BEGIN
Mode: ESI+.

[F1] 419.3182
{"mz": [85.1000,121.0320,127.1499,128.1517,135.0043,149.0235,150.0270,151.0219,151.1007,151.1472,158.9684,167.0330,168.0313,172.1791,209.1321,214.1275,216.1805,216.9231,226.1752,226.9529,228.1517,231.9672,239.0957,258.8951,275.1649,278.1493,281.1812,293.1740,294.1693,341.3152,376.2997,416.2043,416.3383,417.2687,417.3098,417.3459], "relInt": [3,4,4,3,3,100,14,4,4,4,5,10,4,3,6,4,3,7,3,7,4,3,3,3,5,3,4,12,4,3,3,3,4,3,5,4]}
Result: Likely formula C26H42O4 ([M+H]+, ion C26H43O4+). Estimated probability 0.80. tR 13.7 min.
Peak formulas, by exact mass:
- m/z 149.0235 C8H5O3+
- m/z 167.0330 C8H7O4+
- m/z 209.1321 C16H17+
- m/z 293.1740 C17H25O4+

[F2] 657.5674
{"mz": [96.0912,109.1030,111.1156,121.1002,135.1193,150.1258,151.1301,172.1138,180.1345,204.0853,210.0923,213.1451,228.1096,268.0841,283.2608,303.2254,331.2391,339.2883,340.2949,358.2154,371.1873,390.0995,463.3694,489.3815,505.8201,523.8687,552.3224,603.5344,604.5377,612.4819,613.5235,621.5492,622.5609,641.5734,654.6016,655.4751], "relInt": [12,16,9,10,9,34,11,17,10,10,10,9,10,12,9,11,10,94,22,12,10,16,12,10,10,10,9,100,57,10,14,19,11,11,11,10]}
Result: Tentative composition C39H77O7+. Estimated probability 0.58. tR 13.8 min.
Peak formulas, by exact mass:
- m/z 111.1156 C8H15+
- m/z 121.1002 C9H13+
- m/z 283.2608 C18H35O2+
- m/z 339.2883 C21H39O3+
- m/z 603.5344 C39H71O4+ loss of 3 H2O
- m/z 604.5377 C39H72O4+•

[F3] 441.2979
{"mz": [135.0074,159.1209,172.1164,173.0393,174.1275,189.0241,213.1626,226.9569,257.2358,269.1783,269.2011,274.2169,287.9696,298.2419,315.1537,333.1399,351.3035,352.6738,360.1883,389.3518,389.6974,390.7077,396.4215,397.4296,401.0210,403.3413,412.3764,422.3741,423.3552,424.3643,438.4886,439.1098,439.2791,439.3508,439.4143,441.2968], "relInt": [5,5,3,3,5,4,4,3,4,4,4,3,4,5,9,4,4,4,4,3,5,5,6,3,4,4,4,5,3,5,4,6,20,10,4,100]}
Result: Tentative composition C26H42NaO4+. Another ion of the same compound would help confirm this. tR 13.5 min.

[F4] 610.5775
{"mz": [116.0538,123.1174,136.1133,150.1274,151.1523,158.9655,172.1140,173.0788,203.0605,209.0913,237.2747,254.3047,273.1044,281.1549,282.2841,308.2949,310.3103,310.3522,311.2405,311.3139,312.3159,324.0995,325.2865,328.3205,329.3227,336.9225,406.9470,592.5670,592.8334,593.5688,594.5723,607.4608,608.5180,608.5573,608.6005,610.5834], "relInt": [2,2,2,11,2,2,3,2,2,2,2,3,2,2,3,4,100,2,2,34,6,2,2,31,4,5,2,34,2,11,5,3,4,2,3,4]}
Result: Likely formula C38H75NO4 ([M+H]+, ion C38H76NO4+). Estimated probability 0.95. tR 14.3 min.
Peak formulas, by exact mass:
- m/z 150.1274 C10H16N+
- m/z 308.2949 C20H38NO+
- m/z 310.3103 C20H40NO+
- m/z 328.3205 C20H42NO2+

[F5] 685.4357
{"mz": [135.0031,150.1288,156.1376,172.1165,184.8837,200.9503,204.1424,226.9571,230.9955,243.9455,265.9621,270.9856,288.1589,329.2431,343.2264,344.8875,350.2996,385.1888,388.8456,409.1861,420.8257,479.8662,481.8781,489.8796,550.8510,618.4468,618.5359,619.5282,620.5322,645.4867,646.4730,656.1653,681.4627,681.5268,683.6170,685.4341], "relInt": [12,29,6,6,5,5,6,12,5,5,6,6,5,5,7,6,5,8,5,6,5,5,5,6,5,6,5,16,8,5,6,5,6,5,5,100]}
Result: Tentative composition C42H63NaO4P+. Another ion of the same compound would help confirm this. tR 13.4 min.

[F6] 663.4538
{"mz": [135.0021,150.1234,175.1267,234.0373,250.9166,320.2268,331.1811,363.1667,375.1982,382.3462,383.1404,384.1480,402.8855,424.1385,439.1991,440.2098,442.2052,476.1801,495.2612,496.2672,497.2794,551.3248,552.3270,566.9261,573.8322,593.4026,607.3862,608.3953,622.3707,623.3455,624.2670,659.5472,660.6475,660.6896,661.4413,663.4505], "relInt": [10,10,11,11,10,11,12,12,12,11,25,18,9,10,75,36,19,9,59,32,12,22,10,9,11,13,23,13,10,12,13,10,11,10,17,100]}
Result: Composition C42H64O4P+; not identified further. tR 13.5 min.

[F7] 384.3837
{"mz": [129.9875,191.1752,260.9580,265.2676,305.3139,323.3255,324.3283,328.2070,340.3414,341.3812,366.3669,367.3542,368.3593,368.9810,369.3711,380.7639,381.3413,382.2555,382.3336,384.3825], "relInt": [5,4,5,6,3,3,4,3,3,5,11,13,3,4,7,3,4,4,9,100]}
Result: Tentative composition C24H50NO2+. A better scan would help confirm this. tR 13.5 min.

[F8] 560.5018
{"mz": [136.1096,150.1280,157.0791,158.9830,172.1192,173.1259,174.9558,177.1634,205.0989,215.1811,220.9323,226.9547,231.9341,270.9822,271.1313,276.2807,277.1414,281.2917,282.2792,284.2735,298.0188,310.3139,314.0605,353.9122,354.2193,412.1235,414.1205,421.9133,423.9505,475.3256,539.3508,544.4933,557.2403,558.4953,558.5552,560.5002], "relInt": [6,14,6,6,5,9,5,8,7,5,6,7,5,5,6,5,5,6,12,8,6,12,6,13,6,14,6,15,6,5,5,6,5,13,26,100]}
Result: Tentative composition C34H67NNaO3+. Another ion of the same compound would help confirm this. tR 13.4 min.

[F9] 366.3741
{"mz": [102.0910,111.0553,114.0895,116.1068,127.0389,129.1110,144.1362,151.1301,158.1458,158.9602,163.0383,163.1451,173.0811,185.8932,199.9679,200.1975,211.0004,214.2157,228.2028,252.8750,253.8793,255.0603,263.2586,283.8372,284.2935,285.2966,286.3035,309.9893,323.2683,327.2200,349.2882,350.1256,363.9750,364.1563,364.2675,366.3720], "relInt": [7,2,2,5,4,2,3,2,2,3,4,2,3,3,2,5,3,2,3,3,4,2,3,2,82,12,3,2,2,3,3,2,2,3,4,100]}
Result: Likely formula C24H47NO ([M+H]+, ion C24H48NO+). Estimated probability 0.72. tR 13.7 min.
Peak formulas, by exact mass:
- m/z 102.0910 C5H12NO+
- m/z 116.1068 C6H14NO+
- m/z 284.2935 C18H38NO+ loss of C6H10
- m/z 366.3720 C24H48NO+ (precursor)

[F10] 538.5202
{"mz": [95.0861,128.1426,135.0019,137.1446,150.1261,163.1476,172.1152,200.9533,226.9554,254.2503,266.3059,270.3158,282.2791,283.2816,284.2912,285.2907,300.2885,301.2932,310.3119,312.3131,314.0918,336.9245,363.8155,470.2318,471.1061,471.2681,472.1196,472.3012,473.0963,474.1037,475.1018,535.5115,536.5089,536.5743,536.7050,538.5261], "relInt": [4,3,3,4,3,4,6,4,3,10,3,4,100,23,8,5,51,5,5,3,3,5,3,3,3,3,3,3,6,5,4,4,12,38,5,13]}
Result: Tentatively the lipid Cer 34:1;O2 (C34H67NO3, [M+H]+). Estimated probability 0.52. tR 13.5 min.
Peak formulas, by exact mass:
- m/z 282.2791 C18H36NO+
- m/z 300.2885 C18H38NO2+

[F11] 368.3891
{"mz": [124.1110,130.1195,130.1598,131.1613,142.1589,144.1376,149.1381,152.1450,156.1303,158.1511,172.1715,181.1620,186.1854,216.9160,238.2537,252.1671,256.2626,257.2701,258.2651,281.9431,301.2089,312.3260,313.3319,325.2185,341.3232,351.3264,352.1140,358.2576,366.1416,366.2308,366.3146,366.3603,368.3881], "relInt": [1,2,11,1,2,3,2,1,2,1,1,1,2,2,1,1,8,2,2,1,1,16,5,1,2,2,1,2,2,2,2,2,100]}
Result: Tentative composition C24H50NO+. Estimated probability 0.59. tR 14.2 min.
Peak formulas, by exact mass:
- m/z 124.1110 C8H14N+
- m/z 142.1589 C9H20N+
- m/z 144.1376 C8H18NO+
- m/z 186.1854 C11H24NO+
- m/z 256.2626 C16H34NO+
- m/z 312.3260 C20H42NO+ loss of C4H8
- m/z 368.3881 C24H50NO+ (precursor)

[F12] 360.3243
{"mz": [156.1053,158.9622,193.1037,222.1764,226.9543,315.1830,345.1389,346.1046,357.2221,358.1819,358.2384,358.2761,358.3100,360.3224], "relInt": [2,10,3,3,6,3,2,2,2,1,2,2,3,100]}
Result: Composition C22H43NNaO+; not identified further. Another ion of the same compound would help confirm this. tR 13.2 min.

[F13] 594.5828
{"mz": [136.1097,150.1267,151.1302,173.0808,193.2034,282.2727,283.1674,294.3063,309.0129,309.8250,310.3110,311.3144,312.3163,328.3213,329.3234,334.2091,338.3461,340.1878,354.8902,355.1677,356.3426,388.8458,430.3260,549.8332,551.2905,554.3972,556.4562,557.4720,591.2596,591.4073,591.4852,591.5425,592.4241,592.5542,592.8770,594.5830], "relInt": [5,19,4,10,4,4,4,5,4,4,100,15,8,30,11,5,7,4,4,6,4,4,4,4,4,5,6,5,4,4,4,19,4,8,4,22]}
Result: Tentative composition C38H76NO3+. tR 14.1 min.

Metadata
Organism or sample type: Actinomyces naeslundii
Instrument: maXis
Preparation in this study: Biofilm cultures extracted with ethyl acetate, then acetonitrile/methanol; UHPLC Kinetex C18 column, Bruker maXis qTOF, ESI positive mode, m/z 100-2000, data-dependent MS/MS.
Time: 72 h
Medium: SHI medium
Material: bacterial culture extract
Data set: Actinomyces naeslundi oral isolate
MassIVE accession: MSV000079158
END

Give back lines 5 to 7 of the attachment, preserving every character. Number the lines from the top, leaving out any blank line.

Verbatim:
Peak formulas, by exact mass:
- m/z 149.0235 C8H5O3+
- m/z 167.0330 C8H7O4+